Why is lentils the healthiest food you can eat?

They may be small, but don’t let their size fool you: lentils are packed with many nutrients, from gut-friendly fiber to immune-boosting zinc. Small legumes are also a staple in vegetarian meals, thanks to their versatility and texture. Moreover, they are affordable and cook quickly, which adds to their appeal. Unconvinced? Read on to learn about the health benefits of lentils along with our favorite recipes.

What is lentil?

Lentils are the edible seeds (also known as legumes) of the lentil plant, which are native to Asia and North America, according to the Harvard T.H. Chan School of Public Health. It is part of the Fabatia family, which includes other legumes such as chickpeas, peas, and beans. Lentils are also called “legumes,” although the term technically refers to any plant in the legume family. Also, here’s a fun fact: the botanical name for lentils is cooking lenses, which is a reference to the curved, lens-like shape of lentil seeds.

Health benefits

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There are many types of lentils, including brown, green, red, and yellow. The exact nutritional content varies between each type, but all lentils generally boast similar (and impressive) health benefits. In particular, lentils are an excellent source of vegetable protein. This is especially noteworthy if you eat a vegan, vegetarian, or vegan diet, as these eating patterns tend to be lower in protein, according to Erica Ingraham, MS, RDN, registered dietitian and founder of Listen Nutrition. Protein plays an important role in muscle growth and repair, bone development, and the immune system [support,]Ingraham explains. It also increases the feeling of satiety after eating, making lentils a satisfying and filling food.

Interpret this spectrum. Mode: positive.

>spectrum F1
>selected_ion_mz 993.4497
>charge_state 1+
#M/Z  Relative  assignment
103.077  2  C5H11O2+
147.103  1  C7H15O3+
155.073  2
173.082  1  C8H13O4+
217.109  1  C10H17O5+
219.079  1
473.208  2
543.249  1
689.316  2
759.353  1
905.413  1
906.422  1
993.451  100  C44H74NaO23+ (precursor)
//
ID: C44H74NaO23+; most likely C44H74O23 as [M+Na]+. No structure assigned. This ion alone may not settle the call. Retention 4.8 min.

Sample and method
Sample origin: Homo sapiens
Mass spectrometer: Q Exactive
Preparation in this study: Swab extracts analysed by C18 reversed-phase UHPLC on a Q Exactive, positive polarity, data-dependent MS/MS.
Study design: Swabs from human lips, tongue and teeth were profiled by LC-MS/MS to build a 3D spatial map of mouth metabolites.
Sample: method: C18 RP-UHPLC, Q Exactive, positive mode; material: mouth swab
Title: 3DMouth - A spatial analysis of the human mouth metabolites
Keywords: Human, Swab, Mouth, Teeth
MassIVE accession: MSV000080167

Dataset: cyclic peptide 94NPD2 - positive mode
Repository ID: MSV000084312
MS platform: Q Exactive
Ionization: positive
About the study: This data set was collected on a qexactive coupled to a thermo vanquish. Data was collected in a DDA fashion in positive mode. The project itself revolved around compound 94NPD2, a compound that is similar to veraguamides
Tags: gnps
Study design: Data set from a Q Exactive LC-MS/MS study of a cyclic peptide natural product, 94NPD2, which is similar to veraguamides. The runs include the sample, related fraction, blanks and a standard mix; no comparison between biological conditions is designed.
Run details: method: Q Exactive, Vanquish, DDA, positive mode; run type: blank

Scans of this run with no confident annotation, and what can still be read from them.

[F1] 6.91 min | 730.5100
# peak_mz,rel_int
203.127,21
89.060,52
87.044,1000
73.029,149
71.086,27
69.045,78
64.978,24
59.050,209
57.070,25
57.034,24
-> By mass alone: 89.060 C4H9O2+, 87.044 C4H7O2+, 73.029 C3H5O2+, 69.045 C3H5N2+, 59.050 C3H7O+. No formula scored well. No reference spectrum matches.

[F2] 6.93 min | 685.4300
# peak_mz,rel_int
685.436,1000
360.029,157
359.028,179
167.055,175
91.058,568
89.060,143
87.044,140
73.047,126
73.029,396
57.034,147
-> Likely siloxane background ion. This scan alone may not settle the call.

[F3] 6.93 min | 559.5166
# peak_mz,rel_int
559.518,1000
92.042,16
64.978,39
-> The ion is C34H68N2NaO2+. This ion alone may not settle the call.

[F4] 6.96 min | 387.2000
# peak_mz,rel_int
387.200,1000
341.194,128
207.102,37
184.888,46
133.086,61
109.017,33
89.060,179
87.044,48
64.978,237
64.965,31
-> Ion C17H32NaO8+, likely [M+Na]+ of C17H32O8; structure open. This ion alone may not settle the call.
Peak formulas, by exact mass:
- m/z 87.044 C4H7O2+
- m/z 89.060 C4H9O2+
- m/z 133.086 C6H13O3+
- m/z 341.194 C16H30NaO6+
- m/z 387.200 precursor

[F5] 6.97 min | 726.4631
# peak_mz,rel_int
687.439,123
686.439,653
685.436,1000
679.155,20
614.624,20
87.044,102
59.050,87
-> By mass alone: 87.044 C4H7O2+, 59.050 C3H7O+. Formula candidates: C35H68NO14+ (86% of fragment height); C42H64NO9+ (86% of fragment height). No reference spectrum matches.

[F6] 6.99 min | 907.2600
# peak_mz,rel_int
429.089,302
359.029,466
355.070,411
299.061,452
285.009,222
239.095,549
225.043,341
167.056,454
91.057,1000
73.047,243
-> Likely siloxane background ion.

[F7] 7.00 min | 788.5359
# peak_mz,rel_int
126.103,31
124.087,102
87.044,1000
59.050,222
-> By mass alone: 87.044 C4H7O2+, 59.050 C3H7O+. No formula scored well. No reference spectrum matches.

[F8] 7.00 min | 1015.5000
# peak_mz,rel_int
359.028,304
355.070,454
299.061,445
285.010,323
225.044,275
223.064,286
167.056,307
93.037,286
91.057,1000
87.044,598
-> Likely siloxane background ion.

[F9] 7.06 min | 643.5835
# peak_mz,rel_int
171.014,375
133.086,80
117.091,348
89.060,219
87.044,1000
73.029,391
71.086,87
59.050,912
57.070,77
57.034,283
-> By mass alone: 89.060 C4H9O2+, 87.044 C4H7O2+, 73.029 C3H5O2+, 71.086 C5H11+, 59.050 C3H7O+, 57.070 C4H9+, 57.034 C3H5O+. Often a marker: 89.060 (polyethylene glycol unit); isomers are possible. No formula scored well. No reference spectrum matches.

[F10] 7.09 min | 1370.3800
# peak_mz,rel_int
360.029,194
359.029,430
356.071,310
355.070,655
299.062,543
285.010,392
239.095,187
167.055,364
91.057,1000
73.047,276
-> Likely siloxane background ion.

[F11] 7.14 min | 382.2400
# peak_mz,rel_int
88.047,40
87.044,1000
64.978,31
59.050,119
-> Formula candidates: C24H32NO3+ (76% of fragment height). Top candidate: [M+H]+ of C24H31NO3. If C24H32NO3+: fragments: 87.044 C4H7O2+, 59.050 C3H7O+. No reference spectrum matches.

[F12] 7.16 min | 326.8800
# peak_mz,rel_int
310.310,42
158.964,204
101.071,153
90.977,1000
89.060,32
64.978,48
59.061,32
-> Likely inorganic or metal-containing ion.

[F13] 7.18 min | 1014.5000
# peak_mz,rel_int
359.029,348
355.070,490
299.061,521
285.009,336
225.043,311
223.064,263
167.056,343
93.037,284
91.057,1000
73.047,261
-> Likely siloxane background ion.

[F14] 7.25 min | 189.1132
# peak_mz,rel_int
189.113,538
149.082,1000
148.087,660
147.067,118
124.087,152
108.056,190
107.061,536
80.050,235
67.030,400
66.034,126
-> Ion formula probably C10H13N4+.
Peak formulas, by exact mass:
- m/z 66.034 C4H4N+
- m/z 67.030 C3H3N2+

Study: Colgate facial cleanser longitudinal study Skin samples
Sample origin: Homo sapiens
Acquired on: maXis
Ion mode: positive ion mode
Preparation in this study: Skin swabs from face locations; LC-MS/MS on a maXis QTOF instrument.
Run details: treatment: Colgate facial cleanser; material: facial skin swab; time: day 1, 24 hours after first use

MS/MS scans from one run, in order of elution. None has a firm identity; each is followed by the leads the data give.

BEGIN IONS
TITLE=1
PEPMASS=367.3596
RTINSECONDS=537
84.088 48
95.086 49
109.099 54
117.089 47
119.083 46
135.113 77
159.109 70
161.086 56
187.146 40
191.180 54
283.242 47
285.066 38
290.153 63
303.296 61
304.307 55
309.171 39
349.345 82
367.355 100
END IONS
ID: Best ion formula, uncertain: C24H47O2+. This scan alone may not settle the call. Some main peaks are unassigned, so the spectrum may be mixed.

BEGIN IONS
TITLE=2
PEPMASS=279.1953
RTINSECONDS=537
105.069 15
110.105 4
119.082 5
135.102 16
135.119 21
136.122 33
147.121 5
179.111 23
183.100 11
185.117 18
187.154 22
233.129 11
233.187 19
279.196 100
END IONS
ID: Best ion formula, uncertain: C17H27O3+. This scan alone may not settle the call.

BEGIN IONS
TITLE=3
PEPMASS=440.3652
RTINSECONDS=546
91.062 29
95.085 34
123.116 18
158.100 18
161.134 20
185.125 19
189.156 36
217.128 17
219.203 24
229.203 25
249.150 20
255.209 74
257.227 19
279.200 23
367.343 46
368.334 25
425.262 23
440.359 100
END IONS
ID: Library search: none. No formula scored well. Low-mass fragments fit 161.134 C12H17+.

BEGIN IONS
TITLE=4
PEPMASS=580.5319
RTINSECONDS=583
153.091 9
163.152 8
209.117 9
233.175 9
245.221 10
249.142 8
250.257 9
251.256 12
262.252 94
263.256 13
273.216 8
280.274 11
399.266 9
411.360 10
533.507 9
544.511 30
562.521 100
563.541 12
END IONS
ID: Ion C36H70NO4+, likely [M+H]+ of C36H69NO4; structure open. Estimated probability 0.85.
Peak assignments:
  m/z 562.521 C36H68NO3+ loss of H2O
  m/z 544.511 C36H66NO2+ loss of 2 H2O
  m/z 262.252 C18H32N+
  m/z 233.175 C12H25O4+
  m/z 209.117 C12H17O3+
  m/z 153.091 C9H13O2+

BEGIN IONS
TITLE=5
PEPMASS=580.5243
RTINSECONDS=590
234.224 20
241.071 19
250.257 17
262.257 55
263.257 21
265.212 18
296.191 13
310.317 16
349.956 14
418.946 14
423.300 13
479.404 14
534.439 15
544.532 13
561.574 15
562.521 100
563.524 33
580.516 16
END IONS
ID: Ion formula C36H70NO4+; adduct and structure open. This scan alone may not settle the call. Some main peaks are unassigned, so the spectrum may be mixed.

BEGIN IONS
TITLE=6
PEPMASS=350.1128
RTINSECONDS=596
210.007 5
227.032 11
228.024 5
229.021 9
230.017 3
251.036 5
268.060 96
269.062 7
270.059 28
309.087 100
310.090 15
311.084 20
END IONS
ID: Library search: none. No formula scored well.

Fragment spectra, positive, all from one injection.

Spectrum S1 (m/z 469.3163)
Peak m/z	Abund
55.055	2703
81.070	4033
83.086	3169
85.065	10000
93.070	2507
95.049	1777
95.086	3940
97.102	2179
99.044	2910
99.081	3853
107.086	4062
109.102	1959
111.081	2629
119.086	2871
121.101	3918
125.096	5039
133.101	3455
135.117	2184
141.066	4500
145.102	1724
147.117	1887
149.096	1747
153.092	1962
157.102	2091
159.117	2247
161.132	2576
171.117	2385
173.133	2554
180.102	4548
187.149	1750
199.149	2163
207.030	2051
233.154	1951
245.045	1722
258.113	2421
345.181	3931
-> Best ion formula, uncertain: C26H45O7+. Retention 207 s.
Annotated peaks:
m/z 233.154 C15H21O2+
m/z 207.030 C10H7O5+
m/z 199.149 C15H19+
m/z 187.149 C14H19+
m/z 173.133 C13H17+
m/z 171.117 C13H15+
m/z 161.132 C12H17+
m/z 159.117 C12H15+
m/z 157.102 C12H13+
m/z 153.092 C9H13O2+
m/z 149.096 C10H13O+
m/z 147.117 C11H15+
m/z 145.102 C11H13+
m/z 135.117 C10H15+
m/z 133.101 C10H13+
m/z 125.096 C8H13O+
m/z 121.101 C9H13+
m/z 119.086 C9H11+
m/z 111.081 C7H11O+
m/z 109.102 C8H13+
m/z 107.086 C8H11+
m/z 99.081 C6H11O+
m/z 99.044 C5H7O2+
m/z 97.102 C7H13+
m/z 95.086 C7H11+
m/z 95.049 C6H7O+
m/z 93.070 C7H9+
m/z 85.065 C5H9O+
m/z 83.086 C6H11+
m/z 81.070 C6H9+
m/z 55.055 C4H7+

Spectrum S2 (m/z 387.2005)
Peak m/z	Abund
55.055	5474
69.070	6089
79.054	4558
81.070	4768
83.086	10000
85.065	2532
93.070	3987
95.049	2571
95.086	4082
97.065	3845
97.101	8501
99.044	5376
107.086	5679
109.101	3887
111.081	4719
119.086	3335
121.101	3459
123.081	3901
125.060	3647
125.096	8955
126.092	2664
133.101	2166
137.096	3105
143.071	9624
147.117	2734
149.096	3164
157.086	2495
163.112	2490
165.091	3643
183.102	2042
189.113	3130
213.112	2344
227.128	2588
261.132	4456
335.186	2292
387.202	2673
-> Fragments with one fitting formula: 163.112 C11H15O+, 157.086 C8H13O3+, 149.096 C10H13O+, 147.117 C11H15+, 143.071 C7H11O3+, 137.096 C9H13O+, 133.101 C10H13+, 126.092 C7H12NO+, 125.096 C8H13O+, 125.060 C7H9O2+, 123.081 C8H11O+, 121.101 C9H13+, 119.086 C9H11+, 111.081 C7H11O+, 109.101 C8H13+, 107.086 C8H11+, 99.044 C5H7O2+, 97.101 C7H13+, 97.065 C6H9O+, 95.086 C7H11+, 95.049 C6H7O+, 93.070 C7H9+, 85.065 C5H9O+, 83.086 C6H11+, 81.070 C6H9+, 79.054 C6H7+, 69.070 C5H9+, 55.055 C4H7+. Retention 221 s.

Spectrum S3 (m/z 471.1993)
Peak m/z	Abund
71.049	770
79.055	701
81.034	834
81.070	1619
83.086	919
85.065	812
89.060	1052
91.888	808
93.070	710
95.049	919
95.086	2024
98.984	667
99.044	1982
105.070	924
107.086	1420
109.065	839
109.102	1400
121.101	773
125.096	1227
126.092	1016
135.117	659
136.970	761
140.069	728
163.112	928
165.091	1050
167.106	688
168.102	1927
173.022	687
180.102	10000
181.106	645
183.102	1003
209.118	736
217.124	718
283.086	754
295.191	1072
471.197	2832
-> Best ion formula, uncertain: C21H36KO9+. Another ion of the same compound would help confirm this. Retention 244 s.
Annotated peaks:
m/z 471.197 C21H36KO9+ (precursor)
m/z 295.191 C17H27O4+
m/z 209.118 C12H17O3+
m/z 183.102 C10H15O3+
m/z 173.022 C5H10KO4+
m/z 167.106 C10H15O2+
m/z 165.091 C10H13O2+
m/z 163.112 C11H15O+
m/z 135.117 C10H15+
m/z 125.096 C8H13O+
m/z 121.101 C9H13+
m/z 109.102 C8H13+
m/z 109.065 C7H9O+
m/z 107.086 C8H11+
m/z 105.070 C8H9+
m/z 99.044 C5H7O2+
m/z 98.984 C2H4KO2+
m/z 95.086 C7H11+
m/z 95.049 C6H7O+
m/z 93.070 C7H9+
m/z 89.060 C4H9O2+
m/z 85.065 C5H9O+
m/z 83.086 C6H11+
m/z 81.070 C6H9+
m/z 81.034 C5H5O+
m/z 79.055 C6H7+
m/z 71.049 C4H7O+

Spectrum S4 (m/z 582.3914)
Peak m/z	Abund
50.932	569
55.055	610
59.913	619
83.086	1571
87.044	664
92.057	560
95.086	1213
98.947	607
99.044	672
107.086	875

Plus, lentils are a great source of fiber, “an important carbohydrate for healthy digestion,” says Ingraham. In fact, lentils contain more fiber than beans and chickpeas, according to International Journal of Food Science and Technology. Lentils contain both soluble and insoluble fiber. Soluble fiber absorbs water in the body, creating a gel-like substance that may help relieve diarrhea. Insoluble fiber does not absorb water, which leads to an increase in stool volume. This can be helpful if you are prone to constipation, as larger stools are easier to pass. Simply put, the fiber in lentils is incredible for digestion.

There’s more: Lentils contain polyphenols, which are a type of antioxidant. According to Ingraham, polyphenols reduce inflammation and oxidative stress by neutralizing free radicals (which are harmful molecules). This protects cells from damage, reducing the risk of developing chronic diseases such as heart disease or cancer. The edible seeds are also packed with micronutrients like vitamin A, vitamin K, folic acid, iron and zinc, according to the magazine. Nutrients. Like protein, iron and zinc are often lacking in vegetarian diets. [eating] Lentils can be a useful way to get these nutrients,” Ingraham explains. Moreover, vitamin A and zinc are essential for healthy immune function, as noted by the Centers for Disease Control and Prevention.

How to enjoy lentils at home

If you’re new to lentils, you’ll be happy to know that they’re so easy to prepare. They can be incorporated into a variety of dishes, says Ingraham, including soups, stews, curries, and dips like hummus. Lentils are also exceptional alternatives to meat, thanks to their rich protein content and meaty texture. Try them in a vegan shepherd’s pie or hearty lentil pancakes. Looking for a simpler approach? Make a side dish of rosemary lentils or a warm lentil salad with hard-boiled eggs for a rich, flavorful meal.

This story first appeared on www.marthastewart.com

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